These posts are intended for discussion, so there will be tons of spoilers. This week, we are discussing Chapters 1-5.
1) Since I am a nosy person, I want to know if this is your first Terry Pratchett book for you? Do you enjoy the humor and writing style so far?
I've read a few Discworld novels (Making Money, Thud, and Reaper Man). The humor and style in The Wee Free Men seems more childish than in the previous novels I've read, likely because it is targeted towards a younger audience. The style is still as light, quirky, and clever as I remember, though, and Pratchett's writing still makes me laugh at inopportune times (such as when I'm on public transit). So far, I've especially liked the wandering bands of wild, rough-living teachers, and Miss Tick's stealthy, spring-loaded pointy hat.
2) We've been introduced to Tiffany Aching's world of shepherding and cheese making and her family. What about this quaint setting has caught your eye?
My first thought was to wonder what kind of cheese exactly Tiffany makes. The sheep, cows, and cheese makes me think of Switzerland, which makes me think of Gruyères, which makes me think of the 7-month-aged slab of Gruyères waiting for me in my fridge. I highly doubt the Achings pasteurize their milk, and cheese made from raw milk is so much more delicious!
However, I'm pretty sure the setting is meant to reference Scotland, based on the 'Pictsies', the witch-hunting, and the emphasis on sheep.
I also like how Pratchett manages to throw in a nicely open-minded way for children to think about having pride in their heritage, as when Tiffany was considering her family's long history in the area:
"Tiffany felt quite proud of this, in an odd way, because it might also be nice to be proud of the fact that your ancestors moved around a bit, too, or occasionally tried new things." ~p. 9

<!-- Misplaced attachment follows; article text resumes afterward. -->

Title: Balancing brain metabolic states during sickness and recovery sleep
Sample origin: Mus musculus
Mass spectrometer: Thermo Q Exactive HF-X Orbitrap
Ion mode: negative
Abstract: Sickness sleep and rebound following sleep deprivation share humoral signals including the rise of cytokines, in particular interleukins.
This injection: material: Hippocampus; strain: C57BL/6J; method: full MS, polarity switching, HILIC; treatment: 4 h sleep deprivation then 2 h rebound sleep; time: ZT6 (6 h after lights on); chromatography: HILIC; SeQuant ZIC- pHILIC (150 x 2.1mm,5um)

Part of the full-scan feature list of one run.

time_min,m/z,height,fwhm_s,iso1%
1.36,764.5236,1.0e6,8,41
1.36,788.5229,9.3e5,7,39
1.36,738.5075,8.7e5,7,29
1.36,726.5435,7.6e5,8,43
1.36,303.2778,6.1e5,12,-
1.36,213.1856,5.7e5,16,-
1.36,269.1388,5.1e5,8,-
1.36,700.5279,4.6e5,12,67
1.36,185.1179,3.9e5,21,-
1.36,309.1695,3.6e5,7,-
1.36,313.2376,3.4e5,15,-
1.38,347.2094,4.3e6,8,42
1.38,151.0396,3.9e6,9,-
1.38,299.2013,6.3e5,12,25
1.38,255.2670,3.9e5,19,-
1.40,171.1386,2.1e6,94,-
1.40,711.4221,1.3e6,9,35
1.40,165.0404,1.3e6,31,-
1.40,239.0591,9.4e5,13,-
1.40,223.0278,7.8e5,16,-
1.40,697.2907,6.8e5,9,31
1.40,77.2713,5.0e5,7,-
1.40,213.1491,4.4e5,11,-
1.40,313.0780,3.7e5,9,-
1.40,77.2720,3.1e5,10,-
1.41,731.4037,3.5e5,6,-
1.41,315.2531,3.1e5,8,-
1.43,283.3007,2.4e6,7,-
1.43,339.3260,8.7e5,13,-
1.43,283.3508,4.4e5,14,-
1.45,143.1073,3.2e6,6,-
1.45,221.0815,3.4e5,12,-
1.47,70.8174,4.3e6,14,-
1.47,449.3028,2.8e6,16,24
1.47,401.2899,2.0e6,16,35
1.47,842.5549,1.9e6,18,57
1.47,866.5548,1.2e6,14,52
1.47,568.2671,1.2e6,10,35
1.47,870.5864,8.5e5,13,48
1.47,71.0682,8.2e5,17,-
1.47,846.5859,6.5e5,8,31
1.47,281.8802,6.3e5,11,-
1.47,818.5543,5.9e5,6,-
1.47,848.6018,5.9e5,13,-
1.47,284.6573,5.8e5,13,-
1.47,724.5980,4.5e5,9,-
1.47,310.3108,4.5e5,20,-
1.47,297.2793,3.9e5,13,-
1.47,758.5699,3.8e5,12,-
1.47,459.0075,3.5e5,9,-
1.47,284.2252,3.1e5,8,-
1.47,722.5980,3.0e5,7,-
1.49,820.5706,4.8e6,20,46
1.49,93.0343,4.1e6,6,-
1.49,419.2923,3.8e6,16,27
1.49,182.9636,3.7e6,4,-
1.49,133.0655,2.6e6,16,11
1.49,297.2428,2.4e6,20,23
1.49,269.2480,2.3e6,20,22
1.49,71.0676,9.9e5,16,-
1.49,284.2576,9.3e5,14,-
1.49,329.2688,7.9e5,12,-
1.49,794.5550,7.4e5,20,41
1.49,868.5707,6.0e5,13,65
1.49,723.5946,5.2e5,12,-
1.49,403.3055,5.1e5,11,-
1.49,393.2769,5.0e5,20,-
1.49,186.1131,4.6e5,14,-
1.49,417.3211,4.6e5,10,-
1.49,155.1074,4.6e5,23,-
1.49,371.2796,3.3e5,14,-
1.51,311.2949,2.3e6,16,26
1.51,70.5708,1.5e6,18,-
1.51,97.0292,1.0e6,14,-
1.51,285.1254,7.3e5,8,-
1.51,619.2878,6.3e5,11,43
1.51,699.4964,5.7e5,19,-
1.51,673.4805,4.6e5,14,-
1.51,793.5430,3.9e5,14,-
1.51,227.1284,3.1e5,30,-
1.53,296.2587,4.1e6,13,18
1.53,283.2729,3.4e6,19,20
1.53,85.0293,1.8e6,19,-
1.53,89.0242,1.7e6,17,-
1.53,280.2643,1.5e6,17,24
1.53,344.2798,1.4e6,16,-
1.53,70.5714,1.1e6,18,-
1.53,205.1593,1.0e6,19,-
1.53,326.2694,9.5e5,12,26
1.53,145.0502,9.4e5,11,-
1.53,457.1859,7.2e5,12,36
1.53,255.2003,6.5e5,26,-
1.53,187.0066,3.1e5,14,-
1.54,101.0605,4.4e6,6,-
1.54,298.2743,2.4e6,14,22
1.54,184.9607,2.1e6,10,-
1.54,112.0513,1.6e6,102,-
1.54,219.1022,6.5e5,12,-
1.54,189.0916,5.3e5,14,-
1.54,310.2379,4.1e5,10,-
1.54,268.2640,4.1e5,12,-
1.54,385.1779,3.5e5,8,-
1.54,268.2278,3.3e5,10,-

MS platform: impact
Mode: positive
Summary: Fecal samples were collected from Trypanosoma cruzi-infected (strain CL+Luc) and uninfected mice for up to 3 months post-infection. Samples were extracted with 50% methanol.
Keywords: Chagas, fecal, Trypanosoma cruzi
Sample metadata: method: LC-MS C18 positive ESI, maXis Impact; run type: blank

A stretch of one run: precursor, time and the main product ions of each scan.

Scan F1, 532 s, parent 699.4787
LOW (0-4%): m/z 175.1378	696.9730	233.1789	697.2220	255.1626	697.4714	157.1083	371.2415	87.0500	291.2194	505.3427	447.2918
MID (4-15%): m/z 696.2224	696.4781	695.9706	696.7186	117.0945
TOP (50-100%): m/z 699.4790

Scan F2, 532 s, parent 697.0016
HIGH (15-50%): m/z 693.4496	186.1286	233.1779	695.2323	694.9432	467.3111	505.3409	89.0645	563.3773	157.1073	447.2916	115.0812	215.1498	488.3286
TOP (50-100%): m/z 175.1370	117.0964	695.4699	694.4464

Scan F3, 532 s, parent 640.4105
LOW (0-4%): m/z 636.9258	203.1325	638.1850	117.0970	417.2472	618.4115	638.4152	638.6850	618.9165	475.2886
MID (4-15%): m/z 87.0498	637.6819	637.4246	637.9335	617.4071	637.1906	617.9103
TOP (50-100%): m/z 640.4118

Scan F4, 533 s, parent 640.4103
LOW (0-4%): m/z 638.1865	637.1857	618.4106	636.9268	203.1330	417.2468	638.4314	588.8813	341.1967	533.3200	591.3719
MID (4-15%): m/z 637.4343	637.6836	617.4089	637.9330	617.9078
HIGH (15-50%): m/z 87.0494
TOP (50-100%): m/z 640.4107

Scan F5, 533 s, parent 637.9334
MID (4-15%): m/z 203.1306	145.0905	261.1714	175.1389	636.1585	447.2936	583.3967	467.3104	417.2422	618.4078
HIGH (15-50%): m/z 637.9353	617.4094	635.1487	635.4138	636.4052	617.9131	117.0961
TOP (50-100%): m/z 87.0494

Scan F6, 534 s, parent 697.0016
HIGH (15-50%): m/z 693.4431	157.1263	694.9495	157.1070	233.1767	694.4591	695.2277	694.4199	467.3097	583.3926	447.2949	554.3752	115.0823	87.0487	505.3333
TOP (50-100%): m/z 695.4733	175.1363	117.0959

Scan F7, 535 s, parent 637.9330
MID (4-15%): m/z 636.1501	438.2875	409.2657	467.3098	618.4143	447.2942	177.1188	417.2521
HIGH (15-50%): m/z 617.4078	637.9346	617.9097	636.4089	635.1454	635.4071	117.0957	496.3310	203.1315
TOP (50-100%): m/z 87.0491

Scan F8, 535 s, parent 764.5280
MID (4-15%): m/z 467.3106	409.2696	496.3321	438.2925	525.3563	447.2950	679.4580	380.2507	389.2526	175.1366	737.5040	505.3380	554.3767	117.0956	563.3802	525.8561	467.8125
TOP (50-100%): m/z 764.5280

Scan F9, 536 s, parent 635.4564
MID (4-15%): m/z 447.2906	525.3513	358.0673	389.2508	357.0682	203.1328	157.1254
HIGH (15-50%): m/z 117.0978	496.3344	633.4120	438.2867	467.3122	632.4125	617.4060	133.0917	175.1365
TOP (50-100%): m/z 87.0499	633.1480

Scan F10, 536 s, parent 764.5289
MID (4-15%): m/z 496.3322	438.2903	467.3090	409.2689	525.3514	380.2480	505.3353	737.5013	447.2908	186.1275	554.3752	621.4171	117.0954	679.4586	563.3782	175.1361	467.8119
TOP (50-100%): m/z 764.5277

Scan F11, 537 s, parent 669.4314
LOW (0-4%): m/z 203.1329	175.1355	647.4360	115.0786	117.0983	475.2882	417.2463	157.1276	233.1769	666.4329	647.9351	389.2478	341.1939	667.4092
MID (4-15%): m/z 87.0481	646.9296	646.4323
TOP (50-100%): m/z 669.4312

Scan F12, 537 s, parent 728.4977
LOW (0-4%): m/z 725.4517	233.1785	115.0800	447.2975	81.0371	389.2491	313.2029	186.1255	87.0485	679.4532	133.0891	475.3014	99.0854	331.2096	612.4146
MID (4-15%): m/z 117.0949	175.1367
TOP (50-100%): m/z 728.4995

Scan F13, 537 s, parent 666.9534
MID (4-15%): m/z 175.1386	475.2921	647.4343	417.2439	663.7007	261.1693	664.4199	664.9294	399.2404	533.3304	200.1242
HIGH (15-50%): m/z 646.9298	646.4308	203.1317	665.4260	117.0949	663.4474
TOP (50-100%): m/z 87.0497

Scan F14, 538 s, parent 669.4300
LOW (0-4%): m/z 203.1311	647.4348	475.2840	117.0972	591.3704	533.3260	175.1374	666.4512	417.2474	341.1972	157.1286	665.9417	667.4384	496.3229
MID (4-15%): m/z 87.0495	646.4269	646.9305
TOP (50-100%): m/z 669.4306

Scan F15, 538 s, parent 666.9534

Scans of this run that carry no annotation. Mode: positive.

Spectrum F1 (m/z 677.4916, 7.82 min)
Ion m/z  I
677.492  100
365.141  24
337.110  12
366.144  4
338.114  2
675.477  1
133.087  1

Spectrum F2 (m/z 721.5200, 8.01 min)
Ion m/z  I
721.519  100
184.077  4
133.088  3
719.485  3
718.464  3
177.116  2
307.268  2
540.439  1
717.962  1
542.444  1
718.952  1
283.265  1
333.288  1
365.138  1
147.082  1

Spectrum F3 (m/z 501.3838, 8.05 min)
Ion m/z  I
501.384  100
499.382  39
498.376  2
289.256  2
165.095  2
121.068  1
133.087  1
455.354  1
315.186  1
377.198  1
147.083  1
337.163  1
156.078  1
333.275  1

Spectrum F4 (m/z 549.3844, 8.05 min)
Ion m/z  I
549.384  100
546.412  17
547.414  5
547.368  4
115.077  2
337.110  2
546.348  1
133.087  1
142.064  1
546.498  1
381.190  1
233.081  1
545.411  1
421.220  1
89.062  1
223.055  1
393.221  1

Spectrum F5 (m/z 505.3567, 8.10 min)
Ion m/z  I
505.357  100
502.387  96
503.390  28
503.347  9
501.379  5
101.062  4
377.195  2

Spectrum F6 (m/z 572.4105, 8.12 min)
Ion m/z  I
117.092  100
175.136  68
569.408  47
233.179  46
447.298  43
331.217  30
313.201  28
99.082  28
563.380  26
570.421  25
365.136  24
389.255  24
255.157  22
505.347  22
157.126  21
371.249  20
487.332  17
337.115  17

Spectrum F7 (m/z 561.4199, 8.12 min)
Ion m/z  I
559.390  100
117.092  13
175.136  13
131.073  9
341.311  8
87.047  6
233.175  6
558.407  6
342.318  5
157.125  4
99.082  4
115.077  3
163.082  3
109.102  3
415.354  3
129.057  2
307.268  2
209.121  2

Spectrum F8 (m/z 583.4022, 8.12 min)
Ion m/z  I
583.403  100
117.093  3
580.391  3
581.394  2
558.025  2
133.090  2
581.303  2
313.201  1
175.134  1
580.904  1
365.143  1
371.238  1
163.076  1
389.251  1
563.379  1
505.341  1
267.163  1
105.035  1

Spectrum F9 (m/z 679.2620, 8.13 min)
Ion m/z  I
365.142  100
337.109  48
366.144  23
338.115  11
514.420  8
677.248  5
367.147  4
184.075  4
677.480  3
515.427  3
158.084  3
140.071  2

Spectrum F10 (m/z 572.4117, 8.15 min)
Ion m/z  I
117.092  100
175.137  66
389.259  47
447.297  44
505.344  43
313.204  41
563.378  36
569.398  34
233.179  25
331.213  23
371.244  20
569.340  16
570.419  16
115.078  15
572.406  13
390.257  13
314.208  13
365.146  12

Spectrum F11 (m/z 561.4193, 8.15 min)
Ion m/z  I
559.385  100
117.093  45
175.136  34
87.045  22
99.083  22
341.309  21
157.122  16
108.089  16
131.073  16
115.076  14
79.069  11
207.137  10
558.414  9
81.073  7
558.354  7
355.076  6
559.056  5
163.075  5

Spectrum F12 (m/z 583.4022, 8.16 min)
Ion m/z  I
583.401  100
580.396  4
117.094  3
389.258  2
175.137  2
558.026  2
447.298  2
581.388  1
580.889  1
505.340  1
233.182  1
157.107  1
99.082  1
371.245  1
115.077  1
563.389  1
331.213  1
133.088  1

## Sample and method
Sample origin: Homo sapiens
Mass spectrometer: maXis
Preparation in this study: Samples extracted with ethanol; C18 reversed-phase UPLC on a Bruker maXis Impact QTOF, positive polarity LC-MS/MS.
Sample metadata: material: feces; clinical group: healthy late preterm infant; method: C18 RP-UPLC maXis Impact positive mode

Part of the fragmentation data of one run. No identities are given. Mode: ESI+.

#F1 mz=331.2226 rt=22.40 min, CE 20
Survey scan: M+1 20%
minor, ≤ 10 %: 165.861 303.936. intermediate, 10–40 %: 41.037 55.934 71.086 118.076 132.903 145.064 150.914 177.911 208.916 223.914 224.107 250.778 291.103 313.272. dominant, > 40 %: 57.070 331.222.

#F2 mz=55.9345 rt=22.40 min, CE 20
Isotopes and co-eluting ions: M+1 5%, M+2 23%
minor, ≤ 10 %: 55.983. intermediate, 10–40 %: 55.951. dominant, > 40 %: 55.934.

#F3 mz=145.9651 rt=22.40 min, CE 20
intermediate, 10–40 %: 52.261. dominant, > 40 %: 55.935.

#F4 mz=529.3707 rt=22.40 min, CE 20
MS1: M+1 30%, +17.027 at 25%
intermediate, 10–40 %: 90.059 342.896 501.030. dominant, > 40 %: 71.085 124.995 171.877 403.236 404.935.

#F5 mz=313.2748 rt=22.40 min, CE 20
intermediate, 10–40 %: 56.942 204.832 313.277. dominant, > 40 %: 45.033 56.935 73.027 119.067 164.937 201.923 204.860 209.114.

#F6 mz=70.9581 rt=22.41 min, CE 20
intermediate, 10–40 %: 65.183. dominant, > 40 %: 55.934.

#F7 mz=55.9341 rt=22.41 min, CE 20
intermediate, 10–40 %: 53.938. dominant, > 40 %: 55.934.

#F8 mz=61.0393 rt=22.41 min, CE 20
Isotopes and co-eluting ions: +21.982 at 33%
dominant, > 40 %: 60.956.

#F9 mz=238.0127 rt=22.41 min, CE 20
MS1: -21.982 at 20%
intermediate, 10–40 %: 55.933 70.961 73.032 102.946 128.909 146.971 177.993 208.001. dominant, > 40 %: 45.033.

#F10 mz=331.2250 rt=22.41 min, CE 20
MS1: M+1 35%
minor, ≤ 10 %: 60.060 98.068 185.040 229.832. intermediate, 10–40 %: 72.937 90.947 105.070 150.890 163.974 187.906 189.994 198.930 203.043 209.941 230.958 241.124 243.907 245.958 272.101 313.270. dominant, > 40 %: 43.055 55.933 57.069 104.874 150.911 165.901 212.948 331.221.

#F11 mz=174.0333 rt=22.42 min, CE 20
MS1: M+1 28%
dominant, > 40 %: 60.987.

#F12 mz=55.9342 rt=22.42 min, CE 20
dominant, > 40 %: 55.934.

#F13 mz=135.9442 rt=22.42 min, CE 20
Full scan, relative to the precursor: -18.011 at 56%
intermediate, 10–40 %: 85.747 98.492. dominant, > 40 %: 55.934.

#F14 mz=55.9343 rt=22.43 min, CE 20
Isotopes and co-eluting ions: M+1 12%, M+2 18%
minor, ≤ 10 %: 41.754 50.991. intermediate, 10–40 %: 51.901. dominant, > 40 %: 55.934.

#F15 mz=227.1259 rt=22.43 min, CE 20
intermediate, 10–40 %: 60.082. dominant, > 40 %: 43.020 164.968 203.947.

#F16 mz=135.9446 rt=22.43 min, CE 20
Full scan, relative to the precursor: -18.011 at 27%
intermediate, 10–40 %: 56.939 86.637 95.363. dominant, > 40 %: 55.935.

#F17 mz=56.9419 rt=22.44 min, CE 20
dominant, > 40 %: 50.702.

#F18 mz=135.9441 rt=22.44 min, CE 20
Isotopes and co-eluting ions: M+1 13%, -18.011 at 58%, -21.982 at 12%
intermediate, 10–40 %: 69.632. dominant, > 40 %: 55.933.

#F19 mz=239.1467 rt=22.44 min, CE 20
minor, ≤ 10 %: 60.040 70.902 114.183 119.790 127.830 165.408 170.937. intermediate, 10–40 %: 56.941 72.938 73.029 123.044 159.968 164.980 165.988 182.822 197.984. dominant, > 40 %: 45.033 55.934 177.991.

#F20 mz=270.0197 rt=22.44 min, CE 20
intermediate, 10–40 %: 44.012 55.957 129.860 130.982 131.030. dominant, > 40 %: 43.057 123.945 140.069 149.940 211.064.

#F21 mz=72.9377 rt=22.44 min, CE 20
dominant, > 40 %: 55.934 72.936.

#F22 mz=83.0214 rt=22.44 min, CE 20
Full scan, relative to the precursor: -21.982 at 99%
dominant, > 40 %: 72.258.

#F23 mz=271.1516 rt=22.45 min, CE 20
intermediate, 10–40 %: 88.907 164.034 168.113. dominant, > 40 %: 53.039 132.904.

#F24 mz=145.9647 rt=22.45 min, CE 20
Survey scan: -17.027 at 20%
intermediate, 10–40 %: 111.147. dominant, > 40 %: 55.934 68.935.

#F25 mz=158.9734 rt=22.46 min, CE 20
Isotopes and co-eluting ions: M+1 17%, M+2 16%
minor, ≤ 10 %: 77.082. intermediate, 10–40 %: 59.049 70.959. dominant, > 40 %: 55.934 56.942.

3) Ah, the Nac Mac Feegles! Can you understand their speech? Who or what do you think the kelda is?
Yeah, I think I'm understanding it fairly well. It does fill me with the near-overwhelming desire to read out loud, though! I'm not really sure about the kelda. It is apparently someone/thing that has knowledge, is dangerous (but not evil) and lives in a cave. Maybe some kind of oracle? I'm sure I'm going to be embarrassed when we finally learn who/what it is!
4) Do you see a future for Tiffany at a witches' school? Or do you think Ms. Tick will take on a mentor's role?
To get to the 'school', Ms. Tick told her to open her eyes, and then open them again. I could be wrong, but I got the impression that Ms. Tick was telling Tiffany that witches learn from taking a good look at the world around them. Their school is the world, and their classes are observation and experience. Miss Tick could well take a mentor role, but the toad seems to be serving that purpose for Tiffany at the moment.
5) Wentworth has gone missing and there is a Queen involved. What do think she wants with him?
Given that we've got Wee Free Men in this story, I assumed that the Queen was some kind of dangerous fairy queen. If so, some kinds of fairies are commonly known to kidnap children. I've never been exactly clear on what they want them for.
Please feel free to add anything else that stood out for you, made you chuckle, quirk an eyebrow, etc.
On a more serious reaction, I am so far very impressed with the attitudes about adults and the elderly. All the characters are pretty silly (which I think is quite normal for Discworld novels), but 9-year-old Tiffany is a delightful protagonist due to her cleverness, perceptiveness, and calmness in the face of danger--not because all adults are stupid. In fact, Tiffany is fairly polite and respectful towards adults, even when they don't necessarily appear to deserve it.
In terms of the elderly, her Granny Aching seems like a real character (and possibly a witch), and she was obviously very highly regarded by Tiffany and others. I think Granny Aching's leaving Tiffany the respect of the Nac Mac Feegle is going to prove very important to Tiffany's story. I also appreciated Tiffany's empathy for the 'evil witches' in fairy tales, and her understanding that they were often simply elderly, eccentric women (like poor Mrs. Snapperly).